Before the establishment of the first road network, the route to the north and south slopes was precarious and very winding. Until the first cars appeared and more roads were built, the north coast was very isolated and almost inaccessible to the mortal.
According to the writer Raúl Brandão, the hardships of the journey to the village of São Vicente were well compensated with dazzling sceneries. However, it was 'Marquez de Jacome Correa' who best understood and described it. Encumeada revealed him a valley similar to 'he state in which the first navigators found themselves and were surprised in its virginity and its lonesomeness'.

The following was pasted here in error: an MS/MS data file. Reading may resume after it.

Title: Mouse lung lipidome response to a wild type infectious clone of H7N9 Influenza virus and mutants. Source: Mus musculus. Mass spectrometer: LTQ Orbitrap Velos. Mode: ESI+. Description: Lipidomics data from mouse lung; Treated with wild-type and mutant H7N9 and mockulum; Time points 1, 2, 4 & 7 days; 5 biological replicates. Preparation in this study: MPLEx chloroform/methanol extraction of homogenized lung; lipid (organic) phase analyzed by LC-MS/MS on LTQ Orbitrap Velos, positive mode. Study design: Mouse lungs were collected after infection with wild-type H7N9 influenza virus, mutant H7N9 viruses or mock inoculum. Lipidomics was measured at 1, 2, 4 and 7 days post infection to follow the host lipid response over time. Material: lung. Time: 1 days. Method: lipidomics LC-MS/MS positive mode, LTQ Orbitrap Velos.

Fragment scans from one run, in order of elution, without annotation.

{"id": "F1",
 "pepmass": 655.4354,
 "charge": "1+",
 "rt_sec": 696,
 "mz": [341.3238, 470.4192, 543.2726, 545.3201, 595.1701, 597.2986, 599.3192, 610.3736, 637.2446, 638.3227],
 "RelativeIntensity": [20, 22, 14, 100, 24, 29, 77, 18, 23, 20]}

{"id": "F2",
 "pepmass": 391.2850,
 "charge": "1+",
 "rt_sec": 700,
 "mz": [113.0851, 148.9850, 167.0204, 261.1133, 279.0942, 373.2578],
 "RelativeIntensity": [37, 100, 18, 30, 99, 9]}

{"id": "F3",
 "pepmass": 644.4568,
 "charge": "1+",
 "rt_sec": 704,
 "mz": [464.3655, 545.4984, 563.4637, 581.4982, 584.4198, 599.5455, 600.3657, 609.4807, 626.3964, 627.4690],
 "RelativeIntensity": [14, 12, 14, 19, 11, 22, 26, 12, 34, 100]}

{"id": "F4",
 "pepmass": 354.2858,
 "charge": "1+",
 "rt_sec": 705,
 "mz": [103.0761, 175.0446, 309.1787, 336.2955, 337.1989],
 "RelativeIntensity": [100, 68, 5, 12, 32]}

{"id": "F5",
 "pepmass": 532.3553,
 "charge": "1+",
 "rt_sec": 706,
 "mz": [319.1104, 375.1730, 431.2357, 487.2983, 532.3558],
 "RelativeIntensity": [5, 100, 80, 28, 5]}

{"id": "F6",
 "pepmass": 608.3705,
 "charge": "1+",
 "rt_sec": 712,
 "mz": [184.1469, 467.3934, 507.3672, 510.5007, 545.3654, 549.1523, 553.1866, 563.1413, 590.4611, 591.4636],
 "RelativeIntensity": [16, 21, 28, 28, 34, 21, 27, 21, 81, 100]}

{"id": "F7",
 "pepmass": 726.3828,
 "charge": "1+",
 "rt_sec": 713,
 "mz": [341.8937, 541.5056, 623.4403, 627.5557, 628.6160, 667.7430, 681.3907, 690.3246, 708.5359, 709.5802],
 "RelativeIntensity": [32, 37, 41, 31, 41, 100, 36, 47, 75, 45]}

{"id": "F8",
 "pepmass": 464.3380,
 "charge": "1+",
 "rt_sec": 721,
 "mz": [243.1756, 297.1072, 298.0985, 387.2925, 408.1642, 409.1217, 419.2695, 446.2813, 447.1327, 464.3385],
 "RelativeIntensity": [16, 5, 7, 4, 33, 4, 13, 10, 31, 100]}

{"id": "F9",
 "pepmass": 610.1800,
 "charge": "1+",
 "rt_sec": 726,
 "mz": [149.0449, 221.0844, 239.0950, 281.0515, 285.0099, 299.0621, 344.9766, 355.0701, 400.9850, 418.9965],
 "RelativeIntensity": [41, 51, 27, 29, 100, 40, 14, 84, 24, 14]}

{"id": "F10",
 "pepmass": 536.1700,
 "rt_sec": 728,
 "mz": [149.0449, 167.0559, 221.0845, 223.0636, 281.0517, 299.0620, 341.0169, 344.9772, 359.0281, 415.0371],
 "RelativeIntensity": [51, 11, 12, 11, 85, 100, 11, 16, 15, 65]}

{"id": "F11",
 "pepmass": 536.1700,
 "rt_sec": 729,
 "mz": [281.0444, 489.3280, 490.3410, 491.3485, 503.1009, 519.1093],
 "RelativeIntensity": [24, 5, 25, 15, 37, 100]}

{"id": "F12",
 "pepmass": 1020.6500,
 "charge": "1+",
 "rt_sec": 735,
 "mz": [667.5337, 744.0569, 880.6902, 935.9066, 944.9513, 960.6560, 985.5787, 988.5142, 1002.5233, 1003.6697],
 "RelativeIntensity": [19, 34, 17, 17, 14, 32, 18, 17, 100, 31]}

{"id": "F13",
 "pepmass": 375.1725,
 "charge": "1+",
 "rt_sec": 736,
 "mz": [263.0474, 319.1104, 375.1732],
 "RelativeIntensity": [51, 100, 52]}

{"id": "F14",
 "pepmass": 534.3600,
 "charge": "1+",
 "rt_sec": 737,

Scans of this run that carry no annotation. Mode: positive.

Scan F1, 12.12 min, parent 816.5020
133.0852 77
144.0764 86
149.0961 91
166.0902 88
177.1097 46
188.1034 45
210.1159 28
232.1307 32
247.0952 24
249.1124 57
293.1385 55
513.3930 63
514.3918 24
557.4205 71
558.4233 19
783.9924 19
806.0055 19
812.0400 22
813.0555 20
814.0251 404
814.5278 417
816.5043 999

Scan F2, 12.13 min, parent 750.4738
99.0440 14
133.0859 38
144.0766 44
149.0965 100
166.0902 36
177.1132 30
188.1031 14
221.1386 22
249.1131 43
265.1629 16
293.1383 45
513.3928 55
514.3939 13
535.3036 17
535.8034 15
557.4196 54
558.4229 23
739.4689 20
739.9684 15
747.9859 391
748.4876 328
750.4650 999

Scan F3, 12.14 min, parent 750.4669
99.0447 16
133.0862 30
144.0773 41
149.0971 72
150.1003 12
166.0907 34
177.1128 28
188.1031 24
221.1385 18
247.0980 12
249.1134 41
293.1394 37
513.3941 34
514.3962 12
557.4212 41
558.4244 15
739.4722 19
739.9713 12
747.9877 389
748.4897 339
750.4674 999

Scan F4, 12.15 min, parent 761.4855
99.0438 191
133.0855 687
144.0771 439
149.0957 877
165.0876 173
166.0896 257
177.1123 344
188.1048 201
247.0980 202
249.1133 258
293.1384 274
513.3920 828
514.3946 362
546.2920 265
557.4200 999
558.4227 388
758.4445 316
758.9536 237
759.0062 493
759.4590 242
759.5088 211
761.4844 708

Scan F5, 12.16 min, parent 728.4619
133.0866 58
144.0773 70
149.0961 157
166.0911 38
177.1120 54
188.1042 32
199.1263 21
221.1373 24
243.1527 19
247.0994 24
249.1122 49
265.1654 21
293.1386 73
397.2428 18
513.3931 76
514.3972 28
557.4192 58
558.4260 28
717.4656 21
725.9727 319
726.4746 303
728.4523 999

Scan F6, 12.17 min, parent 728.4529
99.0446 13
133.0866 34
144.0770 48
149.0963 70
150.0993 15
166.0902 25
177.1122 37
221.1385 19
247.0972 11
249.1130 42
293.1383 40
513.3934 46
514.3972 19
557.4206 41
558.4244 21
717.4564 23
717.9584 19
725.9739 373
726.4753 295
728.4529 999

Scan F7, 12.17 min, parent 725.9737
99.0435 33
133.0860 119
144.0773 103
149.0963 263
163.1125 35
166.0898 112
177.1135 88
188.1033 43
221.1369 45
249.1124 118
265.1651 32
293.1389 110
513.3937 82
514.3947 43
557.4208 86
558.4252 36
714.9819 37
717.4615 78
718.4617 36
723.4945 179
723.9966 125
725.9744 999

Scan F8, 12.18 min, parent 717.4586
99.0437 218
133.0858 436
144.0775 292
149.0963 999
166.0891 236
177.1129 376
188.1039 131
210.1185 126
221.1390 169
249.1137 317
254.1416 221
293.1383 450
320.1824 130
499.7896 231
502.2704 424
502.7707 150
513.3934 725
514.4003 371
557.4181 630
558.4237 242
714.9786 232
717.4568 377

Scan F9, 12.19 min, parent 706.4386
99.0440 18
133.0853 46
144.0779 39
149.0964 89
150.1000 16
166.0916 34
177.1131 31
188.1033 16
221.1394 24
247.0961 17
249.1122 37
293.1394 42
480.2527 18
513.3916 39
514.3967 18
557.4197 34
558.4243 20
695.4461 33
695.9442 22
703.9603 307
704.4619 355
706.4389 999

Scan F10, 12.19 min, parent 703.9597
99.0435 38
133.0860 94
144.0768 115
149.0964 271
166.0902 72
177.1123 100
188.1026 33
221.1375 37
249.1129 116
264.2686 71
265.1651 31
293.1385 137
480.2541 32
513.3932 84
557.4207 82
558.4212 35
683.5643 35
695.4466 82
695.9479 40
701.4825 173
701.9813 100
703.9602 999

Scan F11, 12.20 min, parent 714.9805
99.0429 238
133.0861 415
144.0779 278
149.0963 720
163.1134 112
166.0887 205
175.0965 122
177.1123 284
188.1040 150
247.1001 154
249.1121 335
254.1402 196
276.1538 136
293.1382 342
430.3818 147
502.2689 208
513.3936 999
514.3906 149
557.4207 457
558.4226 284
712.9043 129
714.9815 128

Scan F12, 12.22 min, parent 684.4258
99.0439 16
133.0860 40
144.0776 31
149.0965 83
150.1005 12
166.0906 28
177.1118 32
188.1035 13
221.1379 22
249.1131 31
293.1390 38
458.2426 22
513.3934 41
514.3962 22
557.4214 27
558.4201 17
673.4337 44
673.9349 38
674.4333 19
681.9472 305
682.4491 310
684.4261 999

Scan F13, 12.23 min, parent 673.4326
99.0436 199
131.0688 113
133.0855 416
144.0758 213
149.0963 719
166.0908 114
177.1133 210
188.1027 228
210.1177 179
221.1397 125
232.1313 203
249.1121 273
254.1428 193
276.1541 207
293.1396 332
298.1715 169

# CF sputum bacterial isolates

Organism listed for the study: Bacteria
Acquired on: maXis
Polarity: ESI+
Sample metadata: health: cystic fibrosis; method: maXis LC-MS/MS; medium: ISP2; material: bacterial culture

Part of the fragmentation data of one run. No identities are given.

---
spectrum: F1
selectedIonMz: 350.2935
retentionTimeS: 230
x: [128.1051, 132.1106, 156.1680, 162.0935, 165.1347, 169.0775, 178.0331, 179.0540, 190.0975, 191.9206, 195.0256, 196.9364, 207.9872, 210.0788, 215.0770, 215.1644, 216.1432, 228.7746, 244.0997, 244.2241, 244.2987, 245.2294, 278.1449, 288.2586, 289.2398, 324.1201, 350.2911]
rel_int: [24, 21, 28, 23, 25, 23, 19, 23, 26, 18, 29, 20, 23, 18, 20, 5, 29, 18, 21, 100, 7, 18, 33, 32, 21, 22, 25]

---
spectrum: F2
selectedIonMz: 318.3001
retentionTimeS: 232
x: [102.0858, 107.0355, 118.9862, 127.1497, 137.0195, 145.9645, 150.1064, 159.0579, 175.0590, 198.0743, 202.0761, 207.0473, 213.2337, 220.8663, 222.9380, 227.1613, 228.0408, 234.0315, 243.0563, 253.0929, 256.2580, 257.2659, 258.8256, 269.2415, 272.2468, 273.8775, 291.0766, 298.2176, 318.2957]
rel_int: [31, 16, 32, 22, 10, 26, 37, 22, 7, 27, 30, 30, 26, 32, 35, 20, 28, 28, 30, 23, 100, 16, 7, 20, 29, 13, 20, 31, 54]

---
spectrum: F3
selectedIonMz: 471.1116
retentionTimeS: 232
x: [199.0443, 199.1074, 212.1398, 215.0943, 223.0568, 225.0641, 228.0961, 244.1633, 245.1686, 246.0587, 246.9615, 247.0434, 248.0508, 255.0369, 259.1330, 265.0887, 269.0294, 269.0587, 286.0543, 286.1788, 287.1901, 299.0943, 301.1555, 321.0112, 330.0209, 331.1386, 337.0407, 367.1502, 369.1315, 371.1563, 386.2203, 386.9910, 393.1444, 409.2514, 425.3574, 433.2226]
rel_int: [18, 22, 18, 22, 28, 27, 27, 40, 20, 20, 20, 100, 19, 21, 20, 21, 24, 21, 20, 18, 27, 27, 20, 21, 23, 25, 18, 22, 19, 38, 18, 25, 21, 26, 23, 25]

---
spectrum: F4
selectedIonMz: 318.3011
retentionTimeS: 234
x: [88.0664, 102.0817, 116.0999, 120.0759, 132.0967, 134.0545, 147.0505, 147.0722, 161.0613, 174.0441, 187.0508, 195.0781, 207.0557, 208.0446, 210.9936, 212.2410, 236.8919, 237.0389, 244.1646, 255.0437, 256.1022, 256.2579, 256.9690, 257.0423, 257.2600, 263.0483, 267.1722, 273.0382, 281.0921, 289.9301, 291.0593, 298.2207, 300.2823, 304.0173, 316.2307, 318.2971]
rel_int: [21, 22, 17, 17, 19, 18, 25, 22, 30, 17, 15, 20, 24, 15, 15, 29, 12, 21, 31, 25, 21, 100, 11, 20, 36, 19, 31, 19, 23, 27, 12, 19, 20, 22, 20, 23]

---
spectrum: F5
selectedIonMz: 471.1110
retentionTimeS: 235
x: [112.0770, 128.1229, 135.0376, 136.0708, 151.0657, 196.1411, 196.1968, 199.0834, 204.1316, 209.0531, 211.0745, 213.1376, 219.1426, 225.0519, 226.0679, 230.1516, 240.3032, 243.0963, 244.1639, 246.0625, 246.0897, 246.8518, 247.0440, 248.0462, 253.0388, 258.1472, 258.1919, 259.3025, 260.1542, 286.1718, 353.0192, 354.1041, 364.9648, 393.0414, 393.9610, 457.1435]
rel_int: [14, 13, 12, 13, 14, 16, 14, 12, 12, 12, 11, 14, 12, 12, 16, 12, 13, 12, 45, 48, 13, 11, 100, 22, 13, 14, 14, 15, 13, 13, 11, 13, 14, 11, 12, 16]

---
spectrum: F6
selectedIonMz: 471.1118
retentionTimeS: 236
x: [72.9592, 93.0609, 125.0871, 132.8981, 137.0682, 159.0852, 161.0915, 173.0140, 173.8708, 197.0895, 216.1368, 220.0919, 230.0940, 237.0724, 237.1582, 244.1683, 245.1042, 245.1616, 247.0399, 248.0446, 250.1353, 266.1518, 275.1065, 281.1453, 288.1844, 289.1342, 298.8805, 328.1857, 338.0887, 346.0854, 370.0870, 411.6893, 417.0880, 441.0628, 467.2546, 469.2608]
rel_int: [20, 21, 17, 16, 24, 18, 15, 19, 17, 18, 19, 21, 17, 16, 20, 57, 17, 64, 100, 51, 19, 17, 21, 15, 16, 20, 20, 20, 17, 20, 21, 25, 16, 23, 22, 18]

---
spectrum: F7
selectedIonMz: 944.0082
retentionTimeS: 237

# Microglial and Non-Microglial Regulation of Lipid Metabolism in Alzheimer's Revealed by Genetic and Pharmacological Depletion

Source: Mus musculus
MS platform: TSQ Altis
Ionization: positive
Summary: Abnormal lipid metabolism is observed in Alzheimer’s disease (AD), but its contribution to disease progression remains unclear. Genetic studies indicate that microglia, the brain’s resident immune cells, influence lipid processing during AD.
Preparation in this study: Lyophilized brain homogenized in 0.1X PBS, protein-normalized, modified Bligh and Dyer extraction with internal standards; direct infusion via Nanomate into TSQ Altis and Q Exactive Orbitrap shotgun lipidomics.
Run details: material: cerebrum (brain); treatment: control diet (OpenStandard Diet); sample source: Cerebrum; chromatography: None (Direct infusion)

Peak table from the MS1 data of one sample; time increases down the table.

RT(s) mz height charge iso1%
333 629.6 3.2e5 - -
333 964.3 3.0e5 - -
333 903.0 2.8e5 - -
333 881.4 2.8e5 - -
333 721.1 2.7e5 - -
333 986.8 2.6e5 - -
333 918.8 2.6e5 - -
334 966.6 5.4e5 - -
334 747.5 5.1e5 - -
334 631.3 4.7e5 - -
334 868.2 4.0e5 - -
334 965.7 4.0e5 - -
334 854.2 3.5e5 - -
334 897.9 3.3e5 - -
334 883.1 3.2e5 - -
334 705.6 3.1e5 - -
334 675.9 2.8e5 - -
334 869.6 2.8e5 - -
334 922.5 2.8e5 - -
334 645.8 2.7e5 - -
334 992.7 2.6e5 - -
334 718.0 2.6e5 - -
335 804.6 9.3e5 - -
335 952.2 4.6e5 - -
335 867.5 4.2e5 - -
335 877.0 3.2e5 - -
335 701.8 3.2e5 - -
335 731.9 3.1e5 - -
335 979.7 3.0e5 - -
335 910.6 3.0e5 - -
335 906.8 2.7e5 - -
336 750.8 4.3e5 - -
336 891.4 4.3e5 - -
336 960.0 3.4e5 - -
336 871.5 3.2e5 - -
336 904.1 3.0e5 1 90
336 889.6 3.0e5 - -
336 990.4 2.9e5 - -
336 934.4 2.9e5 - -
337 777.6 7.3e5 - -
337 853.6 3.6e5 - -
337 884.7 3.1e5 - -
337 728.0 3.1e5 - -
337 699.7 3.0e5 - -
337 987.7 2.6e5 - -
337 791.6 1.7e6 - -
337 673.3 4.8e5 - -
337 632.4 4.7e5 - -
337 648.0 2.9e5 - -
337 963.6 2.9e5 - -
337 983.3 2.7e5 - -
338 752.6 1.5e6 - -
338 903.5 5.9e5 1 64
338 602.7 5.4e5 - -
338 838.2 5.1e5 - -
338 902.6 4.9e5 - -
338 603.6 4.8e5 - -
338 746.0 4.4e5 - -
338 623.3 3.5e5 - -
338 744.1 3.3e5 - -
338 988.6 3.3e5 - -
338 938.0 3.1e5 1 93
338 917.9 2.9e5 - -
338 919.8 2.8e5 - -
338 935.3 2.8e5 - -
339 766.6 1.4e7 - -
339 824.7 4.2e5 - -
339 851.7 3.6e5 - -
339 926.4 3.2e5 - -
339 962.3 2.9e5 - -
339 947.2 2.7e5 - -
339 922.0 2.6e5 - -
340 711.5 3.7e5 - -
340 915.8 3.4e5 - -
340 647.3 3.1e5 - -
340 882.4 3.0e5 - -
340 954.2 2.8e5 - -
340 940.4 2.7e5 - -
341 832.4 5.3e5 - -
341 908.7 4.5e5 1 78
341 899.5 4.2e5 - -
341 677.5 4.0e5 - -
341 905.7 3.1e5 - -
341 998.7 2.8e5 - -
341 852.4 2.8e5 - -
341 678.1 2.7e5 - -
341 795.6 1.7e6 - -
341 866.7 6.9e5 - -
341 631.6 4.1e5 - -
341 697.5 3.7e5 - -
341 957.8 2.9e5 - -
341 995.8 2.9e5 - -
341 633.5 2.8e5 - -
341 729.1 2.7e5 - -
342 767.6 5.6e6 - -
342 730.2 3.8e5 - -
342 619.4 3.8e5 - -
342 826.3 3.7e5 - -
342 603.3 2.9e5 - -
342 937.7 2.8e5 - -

Horácio Bento de Gouveia said in his book 'the northern region of Madeira has a rude beauty that impresses - in it dominate aspects from the first ages of the world. It is the freshest area of our island and the most propitious for the emigration of those who like spending the summer at the seaside or in the country'. And the counterpart of such a far trip was the dazzling vegetation, the waterfalls that made James Yate Johnson call it the 'Cascade Valley', the crops, the orange trees, the vineyards, the stone houses and the small chapel stuck on the rocks.
A fascinating attraction are the 'Caves of São Vicente' that are actually lava tubes created whilst Madeira was still actively volcanic and that extend for many hundreds of metres.